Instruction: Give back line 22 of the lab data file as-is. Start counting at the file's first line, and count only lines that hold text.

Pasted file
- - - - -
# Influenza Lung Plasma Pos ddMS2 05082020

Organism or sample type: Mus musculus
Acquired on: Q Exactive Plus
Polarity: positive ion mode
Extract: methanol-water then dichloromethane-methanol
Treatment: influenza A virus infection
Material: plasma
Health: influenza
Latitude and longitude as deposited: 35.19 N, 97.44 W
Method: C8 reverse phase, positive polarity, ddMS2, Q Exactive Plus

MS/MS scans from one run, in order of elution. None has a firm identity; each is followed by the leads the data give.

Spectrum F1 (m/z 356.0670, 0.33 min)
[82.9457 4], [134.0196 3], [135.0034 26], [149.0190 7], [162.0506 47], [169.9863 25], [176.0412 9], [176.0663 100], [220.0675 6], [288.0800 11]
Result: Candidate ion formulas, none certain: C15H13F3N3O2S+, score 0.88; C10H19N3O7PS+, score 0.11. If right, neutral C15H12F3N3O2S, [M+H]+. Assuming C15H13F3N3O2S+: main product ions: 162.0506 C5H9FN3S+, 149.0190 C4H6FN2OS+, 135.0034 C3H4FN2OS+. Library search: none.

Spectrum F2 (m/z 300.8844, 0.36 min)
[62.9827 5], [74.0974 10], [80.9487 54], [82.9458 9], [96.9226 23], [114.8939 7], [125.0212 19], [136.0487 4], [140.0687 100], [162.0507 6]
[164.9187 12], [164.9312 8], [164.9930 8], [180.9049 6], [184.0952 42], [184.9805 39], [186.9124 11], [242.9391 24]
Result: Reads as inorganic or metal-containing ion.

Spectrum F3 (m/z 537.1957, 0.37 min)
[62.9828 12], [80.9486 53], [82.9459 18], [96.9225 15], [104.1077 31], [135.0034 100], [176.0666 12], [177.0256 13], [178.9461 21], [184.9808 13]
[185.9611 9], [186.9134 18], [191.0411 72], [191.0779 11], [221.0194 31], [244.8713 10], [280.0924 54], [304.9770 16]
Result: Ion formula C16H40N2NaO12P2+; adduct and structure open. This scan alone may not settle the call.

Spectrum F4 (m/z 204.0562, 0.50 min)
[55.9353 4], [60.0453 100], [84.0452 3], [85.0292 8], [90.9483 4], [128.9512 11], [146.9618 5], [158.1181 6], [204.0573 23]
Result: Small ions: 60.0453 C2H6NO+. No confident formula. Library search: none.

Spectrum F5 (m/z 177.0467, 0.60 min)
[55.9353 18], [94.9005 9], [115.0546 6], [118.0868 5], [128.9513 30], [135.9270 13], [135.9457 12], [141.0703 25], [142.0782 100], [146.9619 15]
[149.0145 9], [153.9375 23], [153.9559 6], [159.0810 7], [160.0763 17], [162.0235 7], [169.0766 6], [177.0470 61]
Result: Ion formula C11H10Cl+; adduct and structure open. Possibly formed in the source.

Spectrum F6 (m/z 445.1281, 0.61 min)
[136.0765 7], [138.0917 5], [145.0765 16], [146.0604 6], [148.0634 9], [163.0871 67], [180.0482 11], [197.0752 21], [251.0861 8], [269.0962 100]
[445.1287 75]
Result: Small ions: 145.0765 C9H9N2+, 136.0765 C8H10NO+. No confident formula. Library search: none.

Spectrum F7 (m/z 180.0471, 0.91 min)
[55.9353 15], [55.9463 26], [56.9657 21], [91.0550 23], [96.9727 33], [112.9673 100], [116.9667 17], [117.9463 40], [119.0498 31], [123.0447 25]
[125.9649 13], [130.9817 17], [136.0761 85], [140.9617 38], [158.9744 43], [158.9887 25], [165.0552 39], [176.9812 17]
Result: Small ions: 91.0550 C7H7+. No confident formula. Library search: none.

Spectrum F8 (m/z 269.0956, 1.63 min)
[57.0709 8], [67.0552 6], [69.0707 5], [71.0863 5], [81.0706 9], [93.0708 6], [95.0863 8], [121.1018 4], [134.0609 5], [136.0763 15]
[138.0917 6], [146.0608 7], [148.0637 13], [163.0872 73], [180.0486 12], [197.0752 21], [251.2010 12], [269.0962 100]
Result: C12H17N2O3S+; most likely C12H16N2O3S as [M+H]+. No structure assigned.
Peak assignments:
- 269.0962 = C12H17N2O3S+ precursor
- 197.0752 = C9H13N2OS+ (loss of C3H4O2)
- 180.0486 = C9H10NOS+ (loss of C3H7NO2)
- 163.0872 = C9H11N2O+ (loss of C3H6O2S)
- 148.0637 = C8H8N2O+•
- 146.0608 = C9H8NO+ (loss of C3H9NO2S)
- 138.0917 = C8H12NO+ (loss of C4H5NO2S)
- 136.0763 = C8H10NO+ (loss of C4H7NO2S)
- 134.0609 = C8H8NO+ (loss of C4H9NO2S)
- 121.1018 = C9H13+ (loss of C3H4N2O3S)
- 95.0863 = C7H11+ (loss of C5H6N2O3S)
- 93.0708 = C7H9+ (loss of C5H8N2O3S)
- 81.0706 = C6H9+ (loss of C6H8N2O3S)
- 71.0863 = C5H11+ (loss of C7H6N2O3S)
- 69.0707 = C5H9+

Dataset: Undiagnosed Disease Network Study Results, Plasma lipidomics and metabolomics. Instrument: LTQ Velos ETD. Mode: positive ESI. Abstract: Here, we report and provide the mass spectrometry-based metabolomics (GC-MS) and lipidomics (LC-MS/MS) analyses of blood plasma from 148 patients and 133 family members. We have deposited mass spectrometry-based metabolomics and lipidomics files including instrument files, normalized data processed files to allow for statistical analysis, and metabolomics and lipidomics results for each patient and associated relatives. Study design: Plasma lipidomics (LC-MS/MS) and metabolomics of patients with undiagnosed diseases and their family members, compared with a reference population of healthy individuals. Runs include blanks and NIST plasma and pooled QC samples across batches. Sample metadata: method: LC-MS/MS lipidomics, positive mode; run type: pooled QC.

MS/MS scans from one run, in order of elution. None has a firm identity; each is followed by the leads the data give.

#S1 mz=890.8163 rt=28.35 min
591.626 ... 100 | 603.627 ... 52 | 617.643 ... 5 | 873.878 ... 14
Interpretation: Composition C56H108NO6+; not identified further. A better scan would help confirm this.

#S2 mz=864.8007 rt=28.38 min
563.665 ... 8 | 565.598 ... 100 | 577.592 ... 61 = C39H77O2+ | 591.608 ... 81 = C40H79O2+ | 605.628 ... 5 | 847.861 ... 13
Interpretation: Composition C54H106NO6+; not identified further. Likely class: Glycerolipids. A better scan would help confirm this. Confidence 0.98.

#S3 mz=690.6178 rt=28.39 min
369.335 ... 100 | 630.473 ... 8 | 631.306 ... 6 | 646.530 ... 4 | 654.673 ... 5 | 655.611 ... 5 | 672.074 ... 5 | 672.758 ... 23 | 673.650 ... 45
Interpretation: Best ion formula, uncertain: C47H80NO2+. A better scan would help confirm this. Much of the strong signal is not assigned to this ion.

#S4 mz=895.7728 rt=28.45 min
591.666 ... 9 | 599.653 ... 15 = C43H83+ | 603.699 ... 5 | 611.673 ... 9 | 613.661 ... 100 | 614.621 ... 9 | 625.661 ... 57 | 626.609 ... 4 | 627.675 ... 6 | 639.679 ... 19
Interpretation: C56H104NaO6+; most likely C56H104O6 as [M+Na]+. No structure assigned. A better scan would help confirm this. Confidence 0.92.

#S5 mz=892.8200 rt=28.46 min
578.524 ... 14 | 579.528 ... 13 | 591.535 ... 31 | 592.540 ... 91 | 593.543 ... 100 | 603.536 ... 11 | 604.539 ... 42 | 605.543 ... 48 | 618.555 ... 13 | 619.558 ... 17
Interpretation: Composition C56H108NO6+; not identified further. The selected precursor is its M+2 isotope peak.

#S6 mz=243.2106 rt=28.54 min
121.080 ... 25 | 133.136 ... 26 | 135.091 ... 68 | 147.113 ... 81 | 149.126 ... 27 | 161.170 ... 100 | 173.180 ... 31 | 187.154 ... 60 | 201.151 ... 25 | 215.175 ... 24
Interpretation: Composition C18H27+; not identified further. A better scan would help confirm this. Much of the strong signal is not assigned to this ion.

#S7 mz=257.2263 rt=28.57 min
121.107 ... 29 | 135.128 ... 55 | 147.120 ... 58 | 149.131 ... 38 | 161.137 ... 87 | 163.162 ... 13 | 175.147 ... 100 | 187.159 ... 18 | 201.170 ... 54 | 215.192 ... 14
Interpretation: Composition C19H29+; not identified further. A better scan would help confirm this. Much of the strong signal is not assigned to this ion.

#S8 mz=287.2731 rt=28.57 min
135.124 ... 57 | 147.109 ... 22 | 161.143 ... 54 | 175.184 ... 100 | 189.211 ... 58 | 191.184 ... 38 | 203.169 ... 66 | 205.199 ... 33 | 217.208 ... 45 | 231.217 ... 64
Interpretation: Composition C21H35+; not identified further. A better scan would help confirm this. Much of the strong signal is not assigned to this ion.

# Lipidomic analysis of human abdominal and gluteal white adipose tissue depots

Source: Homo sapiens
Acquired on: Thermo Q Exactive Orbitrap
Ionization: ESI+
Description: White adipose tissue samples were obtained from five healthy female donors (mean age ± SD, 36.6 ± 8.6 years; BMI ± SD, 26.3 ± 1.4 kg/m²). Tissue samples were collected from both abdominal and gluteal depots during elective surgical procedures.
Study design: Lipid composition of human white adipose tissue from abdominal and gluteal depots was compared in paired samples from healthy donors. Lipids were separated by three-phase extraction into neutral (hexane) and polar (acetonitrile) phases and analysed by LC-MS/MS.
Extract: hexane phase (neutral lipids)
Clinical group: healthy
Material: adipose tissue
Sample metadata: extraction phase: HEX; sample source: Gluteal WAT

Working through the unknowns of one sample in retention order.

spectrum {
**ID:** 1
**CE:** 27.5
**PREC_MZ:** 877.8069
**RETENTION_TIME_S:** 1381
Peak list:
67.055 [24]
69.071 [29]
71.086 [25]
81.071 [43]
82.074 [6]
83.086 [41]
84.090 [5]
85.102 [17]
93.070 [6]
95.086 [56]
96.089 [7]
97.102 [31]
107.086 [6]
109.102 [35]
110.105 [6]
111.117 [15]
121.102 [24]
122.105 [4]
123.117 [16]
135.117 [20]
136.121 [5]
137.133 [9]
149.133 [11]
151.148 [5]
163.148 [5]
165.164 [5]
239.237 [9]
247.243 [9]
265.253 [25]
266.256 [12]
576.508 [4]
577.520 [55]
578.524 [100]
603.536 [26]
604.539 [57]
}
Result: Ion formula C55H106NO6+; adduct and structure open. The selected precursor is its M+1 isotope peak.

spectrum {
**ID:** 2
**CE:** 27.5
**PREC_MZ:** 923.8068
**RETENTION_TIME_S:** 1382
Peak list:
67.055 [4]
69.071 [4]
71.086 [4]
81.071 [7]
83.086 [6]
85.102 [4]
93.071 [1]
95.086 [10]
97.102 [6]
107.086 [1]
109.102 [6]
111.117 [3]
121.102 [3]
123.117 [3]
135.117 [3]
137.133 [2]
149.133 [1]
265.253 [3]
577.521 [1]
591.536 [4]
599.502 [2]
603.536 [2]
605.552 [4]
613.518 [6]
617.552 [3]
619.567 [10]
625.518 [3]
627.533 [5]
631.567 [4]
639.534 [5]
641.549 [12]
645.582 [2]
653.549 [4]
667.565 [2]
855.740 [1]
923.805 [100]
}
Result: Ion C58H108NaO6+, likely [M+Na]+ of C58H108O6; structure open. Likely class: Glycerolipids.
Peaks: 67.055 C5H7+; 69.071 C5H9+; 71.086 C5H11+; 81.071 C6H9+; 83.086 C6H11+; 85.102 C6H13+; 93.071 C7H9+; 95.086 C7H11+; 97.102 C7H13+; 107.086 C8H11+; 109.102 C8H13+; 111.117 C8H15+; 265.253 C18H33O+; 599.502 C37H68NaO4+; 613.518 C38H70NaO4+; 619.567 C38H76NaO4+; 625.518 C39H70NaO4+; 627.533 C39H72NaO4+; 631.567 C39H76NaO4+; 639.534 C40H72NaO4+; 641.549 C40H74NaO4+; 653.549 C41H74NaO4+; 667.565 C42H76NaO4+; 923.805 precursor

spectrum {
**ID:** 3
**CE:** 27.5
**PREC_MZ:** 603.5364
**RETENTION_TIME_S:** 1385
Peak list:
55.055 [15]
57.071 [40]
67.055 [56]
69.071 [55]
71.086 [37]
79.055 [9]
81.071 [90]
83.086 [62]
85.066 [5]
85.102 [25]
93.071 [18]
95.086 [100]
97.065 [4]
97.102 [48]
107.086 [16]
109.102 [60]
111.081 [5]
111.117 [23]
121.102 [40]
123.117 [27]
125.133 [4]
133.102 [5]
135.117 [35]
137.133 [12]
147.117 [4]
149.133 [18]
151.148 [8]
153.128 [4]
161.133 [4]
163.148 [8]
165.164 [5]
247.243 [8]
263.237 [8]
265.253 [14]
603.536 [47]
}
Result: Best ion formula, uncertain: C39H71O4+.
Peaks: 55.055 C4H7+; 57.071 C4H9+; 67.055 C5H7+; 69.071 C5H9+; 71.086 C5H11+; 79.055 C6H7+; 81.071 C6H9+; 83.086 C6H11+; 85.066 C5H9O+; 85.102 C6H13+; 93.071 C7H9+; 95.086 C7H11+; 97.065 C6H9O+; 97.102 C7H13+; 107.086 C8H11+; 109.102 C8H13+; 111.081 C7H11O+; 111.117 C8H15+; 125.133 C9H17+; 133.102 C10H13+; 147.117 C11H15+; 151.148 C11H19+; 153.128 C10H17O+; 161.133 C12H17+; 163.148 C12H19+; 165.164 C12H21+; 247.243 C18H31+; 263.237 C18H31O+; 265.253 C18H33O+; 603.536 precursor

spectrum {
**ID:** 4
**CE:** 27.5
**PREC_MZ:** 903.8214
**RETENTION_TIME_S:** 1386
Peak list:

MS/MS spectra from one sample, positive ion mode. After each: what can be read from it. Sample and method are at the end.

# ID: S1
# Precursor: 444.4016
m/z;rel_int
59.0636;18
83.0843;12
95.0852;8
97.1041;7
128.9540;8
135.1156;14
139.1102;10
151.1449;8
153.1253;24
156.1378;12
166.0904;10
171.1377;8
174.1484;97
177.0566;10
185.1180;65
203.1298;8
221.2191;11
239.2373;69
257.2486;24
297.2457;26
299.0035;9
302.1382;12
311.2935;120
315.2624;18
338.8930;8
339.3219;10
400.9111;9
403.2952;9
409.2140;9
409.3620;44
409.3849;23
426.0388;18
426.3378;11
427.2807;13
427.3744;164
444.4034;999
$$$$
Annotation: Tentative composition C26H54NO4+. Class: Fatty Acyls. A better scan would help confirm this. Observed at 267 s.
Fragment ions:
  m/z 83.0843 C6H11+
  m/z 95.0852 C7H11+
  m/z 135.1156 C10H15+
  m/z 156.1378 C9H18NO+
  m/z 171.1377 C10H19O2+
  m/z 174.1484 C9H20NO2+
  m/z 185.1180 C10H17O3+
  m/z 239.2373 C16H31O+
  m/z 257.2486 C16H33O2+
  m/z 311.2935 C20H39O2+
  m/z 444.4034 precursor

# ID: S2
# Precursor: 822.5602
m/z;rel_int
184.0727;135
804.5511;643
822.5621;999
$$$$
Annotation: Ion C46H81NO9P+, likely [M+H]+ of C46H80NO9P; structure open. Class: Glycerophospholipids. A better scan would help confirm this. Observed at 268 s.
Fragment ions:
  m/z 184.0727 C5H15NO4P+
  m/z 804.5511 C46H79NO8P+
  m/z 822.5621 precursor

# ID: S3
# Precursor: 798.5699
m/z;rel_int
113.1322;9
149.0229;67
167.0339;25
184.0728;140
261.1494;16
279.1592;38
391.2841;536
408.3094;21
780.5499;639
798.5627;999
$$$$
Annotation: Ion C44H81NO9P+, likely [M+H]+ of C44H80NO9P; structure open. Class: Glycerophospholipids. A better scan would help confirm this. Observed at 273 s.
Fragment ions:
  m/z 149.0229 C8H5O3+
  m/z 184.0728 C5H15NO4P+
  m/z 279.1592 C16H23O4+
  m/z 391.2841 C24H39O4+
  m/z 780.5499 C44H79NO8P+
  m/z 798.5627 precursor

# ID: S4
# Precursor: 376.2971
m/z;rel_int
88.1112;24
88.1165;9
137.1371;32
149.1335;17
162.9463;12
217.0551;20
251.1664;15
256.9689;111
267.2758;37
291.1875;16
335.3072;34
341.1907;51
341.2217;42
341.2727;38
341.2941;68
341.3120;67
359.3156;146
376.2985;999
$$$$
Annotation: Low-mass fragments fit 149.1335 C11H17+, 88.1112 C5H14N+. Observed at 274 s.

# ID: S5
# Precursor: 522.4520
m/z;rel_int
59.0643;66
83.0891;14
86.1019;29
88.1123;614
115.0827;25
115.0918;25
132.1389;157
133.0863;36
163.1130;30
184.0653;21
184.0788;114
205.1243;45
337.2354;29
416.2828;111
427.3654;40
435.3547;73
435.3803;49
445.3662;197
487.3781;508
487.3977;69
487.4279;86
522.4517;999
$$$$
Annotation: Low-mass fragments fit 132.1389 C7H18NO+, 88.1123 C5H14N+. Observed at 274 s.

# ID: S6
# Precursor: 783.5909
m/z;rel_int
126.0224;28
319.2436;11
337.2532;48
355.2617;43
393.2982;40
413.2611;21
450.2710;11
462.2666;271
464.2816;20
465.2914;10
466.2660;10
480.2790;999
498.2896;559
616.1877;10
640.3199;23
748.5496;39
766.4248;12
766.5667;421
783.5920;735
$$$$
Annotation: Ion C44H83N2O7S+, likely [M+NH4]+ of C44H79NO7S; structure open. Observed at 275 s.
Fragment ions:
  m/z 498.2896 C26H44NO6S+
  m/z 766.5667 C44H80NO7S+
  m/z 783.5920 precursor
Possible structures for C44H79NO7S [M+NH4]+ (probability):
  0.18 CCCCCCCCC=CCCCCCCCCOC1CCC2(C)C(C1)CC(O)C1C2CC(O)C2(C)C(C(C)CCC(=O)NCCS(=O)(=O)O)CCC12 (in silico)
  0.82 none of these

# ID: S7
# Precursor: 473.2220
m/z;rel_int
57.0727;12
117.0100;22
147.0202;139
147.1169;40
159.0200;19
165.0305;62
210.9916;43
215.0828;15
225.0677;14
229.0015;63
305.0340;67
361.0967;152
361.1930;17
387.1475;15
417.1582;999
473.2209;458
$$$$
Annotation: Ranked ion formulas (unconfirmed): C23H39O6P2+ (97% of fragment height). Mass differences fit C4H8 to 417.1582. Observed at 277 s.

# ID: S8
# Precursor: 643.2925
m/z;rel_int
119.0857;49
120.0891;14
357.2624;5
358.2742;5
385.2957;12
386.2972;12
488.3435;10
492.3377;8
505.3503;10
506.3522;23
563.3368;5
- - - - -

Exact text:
Result: Ion formula C16H40N2NaO12P2+; adduct and structure open. This scan alone may not settle the call.